Traditional opera festival to open in central city
Update: Oct 17, 2018
The Ministry of Culture, Sports and Tourism will organise the Professional Theatrical Arts, Bai Choi (Folk Singing) and Opera 2018 in the central city of Quang Ngai between October 20 and 28.

Artists perform bài chòi at a night show in the central city of Hoi An

So far, as many as 15 plays by eleven theatrical troupes have registered for the festival.

Le Chuc, an organiser, said most of the plays were new while some old plays had been revamped with contemporary scenes and settings.

The opening ceremony for the festival will be held at 8pm on October 20, while the closing and awards ceremony will take place at 8pm, October 28, at Quang Ngai City’s Culture House.

The art of bai choi originated almost 400 years ago, when Dao Duy Tu, an outstanding mandarin under the reign of the Nguyen Lords (1558-1777) who later formed the Nguyen Dynasty (1802-1945) in Hue, created the artform to entertain the community after harvests.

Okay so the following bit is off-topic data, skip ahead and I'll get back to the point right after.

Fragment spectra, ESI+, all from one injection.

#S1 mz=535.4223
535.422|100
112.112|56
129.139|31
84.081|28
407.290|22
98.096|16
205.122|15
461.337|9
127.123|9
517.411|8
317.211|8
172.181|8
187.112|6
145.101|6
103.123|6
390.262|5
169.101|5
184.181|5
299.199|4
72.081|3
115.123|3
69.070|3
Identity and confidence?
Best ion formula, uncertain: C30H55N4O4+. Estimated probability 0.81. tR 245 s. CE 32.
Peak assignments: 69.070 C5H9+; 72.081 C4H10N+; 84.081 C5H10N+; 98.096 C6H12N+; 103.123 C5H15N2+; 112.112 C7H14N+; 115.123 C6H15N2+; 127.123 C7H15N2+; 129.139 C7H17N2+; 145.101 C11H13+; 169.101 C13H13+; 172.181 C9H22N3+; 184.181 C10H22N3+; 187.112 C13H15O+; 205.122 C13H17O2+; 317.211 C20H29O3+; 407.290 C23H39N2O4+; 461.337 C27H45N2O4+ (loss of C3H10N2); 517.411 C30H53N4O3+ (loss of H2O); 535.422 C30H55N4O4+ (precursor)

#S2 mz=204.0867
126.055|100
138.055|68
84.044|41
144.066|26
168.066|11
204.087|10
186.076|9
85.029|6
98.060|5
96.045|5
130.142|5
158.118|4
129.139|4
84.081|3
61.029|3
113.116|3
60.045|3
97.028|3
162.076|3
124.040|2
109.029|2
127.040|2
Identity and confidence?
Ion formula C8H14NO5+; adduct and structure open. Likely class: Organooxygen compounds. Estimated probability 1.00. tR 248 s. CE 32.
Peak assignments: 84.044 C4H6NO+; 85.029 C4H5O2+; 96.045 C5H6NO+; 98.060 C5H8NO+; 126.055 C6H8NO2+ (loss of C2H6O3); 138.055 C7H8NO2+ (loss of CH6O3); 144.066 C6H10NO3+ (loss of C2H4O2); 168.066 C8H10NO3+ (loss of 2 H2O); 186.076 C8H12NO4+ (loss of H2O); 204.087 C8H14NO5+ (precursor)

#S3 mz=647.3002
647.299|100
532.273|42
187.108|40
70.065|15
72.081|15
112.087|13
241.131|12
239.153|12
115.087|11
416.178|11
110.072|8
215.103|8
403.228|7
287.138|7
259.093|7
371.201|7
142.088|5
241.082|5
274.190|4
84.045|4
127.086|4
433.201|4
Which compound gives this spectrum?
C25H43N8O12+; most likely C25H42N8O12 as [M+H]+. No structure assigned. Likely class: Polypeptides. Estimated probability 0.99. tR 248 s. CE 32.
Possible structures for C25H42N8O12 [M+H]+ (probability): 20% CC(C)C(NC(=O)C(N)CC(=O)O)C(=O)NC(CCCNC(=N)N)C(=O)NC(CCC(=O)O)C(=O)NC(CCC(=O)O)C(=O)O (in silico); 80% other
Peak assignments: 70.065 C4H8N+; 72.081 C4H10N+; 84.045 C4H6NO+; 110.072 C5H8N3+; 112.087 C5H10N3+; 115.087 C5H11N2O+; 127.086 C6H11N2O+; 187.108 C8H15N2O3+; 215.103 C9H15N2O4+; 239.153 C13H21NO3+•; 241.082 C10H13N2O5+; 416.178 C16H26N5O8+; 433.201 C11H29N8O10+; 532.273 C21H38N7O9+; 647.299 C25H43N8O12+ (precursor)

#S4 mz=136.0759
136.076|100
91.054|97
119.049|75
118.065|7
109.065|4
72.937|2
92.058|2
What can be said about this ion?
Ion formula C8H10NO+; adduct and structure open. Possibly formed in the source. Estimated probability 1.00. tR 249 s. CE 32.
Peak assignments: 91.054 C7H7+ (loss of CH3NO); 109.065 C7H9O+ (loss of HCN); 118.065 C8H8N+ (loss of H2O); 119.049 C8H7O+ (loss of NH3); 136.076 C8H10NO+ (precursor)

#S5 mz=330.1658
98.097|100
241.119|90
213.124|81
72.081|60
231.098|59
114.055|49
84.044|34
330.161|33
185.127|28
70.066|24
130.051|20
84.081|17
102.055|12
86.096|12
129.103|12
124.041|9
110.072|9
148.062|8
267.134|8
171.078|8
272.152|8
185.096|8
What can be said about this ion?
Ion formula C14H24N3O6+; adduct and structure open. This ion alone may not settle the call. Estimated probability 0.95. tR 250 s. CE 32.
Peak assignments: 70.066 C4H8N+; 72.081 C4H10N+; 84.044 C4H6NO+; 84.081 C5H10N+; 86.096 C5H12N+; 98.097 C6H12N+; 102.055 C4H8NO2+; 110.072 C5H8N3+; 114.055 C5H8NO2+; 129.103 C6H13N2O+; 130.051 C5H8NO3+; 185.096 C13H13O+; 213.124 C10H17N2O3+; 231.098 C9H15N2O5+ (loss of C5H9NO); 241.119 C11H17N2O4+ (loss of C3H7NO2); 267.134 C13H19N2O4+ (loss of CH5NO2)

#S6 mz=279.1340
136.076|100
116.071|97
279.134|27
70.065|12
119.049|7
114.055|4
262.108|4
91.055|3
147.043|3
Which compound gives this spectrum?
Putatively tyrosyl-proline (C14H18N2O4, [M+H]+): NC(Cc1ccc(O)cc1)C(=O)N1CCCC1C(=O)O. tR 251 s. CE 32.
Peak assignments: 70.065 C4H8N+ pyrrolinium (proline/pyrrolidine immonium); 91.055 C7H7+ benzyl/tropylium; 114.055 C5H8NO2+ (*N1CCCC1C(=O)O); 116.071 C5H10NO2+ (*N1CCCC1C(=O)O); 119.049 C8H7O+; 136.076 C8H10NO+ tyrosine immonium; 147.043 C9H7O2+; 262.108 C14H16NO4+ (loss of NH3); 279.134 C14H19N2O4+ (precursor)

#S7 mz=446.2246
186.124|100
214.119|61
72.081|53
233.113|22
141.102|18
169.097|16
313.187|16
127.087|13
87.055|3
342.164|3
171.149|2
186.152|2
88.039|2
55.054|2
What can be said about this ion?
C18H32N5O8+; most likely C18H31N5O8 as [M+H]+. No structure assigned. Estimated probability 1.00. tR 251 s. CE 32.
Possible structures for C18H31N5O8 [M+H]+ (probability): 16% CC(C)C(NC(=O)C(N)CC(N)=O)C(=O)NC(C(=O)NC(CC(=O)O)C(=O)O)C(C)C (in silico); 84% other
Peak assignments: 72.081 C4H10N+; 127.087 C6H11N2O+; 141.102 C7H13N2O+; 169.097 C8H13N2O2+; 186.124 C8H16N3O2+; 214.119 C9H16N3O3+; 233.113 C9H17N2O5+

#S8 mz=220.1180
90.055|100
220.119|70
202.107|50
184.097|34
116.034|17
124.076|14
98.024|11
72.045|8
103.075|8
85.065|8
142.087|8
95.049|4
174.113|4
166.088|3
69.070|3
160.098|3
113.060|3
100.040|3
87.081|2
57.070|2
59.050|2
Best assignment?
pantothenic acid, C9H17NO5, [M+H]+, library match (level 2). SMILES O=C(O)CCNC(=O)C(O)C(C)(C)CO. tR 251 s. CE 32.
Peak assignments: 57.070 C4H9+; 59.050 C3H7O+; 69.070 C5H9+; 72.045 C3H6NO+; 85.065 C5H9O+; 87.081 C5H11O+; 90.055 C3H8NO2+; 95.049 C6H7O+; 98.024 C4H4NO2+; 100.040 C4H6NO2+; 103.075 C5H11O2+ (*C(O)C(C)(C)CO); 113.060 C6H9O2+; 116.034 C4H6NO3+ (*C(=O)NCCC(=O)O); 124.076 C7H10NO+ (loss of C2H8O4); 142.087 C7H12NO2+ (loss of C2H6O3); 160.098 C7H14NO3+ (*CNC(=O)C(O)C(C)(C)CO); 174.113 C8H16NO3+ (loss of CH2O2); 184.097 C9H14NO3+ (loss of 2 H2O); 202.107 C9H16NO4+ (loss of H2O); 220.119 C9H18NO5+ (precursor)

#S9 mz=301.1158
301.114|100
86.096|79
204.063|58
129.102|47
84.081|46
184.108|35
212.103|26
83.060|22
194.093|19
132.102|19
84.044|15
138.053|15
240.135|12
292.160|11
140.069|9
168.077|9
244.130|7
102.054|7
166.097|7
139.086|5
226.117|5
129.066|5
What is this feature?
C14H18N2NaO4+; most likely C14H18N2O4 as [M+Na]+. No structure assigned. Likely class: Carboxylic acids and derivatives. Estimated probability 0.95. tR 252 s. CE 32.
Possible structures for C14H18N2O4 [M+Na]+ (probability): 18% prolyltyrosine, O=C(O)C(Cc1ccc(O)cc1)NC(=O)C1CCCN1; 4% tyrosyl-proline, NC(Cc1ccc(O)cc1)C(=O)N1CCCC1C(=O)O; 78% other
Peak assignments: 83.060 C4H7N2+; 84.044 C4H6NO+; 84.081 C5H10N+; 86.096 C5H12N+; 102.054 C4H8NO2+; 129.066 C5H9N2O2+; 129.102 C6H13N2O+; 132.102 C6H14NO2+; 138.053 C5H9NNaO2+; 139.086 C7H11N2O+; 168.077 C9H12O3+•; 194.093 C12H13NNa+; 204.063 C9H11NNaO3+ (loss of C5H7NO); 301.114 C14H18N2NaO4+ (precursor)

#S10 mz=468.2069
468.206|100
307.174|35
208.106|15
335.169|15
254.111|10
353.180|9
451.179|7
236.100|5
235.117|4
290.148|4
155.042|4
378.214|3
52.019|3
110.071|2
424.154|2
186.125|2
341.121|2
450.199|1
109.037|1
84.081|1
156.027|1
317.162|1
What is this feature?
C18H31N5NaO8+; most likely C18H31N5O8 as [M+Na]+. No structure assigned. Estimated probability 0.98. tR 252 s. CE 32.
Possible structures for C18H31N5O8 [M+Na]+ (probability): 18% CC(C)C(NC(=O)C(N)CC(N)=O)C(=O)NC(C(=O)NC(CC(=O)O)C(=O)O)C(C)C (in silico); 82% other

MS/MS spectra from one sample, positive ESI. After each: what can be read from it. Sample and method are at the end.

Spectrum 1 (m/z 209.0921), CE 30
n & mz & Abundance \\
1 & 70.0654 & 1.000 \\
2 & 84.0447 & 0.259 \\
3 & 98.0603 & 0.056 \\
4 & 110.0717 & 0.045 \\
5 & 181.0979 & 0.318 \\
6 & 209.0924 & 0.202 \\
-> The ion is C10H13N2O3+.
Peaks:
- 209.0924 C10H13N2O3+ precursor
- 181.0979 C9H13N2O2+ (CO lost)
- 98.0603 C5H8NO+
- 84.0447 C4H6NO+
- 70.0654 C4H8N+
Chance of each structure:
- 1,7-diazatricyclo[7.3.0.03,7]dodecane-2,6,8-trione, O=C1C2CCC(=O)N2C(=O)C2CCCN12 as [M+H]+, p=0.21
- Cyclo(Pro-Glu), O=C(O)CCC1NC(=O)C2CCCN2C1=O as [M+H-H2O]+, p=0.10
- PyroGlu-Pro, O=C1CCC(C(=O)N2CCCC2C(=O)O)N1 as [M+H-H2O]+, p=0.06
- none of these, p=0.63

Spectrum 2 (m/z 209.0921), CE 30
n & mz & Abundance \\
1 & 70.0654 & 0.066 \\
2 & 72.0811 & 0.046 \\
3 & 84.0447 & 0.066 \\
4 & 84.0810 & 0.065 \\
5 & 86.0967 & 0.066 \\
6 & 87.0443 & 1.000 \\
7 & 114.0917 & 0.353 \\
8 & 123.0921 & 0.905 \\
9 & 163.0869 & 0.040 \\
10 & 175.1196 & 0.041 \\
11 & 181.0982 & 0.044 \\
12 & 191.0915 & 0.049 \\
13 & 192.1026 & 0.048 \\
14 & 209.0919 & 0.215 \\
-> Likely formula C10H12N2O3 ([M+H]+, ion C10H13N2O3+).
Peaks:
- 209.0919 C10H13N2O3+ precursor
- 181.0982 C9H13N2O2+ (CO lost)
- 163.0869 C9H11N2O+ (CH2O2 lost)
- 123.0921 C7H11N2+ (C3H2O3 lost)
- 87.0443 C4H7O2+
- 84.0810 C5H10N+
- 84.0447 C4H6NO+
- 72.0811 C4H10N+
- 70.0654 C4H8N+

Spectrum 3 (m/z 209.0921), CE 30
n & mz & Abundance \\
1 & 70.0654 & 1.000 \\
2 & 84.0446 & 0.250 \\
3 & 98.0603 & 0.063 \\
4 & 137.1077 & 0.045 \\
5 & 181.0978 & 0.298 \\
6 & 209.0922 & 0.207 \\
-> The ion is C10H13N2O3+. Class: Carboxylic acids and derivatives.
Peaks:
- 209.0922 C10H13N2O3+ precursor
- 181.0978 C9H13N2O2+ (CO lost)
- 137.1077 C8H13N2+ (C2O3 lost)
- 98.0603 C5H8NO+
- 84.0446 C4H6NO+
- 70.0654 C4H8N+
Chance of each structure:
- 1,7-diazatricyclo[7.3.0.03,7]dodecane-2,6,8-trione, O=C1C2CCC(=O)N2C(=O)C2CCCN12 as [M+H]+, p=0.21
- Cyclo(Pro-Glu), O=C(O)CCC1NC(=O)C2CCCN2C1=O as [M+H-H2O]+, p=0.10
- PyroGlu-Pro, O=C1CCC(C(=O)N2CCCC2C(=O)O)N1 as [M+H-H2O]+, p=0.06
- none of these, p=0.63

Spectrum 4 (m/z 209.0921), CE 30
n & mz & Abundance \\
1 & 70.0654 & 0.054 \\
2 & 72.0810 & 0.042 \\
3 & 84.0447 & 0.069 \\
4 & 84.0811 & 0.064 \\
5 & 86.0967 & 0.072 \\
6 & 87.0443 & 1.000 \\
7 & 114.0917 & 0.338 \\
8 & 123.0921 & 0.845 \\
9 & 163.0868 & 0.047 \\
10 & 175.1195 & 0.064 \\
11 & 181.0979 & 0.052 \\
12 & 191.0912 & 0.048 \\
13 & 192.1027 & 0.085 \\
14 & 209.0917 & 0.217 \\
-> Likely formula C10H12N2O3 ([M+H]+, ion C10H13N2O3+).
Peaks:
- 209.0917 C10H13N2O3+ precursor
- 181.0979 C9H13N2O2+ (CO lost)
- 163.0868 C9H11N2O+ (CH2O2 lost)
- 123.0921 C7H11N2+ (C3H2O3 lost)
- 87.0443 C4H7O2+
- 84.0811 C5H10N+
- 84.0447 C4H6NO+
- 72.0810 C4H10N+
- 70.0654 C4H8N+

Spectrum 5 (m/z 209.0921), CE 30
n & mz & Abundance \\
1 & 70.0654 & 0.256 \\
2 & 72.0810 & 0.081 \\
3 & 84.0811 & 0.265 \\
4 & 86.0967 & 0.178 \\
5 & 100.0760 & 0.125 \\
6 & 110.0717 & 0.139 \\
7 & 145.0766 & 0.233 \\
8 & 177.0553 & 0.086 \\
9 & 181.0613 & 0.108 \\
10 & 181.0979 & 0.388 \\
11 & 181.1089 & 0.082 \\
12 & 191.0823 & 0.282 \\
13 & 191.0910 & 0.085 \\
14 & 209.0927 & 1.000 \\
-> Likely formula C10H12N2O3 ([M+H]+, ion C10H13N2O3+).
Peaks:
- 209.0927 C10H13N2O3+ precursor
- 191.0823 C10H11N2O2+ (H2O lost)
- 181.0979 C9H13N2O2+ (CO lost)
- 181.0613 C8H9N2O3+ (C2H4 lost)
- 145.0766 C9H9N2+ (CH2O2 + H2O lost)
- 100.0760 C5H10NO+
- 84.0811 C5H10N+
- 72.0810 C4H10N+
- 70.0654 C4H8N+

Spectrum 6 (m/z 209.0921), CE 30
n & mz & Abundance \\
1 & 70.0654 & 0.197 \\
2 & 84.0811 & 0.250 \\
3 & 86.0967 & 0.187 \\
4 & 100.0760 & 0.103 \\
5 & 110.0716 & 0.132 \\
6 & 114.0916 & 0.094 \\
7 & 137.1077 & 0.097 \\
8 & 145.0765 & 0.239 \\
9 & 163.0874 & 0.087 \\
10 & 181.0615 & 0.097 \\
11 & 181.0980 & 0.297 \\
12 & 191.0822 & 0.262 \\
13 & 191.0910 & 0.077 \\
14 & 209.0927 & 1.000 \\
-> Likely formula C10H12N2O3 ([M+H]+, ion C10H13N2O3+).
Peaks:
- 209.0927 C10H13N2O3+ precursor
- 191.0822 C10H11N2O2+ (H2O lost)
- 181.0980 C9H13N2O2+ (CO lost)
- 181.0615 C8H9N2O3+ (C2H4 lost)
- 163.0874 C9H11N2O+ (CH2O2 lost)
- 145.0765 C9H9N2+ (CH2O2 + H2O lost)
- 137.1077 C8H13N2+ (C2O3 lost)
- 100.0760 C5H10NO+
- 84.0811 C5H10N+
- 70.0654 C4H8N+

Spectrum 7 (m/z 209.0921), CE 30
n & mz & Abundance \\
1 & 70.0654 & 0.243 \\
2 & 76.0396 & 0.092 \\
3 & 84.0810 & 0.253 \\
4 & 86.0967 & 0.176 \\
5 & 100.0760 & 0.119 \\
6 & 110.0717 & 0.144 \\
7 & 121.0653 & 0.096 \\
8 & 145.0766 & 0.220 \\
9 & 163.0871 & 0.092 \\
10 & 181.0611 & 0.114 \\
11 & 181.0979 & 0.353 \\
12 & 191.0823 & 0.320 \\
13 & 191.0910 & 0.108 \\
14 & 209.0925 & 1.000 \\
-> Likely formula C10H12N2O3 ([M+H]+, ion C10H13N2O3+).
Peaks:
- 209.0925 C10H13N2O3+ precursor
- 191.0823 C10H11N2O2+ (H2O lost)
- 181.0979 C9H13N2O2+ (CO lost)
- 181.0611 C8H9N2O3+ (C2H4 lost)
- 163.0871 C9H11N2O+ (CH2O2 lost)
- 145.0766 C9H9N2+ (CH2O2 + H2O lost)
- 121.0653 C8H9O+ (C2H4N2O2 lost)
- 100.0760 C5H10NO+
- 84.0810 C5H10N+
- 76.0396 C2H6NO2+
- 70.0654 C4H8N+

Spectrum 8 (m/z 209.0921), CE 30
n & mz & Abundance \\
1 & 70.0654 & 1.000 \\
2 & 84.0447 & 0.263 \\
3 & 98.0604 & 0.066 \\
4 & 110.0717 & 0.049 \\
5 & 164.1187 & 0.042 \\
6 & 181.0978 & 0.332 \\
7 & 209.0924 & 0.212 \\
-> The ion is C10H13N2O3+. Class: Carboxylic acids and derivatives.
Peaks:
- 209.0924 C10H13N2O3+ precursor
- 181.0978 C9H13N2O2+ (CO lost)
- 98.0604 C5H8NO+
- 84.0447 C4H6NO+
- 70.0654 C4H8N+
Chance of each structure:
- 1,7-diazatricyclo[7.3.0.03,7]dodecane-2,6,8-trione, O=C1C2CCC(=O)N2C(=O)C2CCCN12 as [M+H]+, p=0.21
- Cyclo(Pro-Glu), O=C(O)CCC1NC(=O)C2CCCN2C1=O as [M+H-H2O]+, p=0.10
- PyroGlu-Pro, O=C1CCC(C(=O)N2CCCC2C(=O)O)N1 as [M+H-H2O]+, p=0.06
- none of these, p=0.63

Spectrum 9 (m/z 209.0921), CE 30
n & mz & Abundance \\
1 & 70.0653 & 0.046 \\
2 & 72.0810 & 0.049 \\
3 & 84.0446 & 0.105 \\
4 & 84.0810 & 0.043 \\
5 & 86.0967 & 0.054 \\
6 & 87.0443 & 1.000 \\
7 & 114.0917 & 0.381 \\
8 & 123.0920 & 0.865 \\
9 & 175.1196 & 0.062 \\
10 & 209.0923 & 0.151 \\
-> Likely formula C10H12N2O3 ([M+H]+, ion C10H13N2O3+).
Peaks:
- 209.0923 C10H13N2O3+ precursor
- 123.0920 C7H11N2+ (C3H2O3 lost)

Bai choi, which literally means a deck of cards (bai) and bamboo huts (choi), is half game and half theatre performance. Nine bamboo huts on stilts are erected on a spacious plot of land, in two rows, each made up of four huts for the players. A bigger hut is in the middle, with a wooden stand for the games master.  

One to three players share a hut while the audience surrounds the rectangular play area. At the beginning of each game, each hut receives three cards. The games master sings folk songs that include the names of 27 cards, giving clues to the players as to what their cards might be. The aim is for the players to guess their cards.

The players must find the name of the card mentioned in the verses in the song, and then find out the coinciding cards in their hands. The winner is the first hut to have three cards that coincide with the names given by the games master.

The singing, dancing and gestures are accompanied by music played on traditional instruments and cheered on by the audience. Bai choi stories include lessons on morality and compassion, as well as love for the village and the nation.

The art was recognised as a world intangible cultural heritage by UNESCO in December 2017.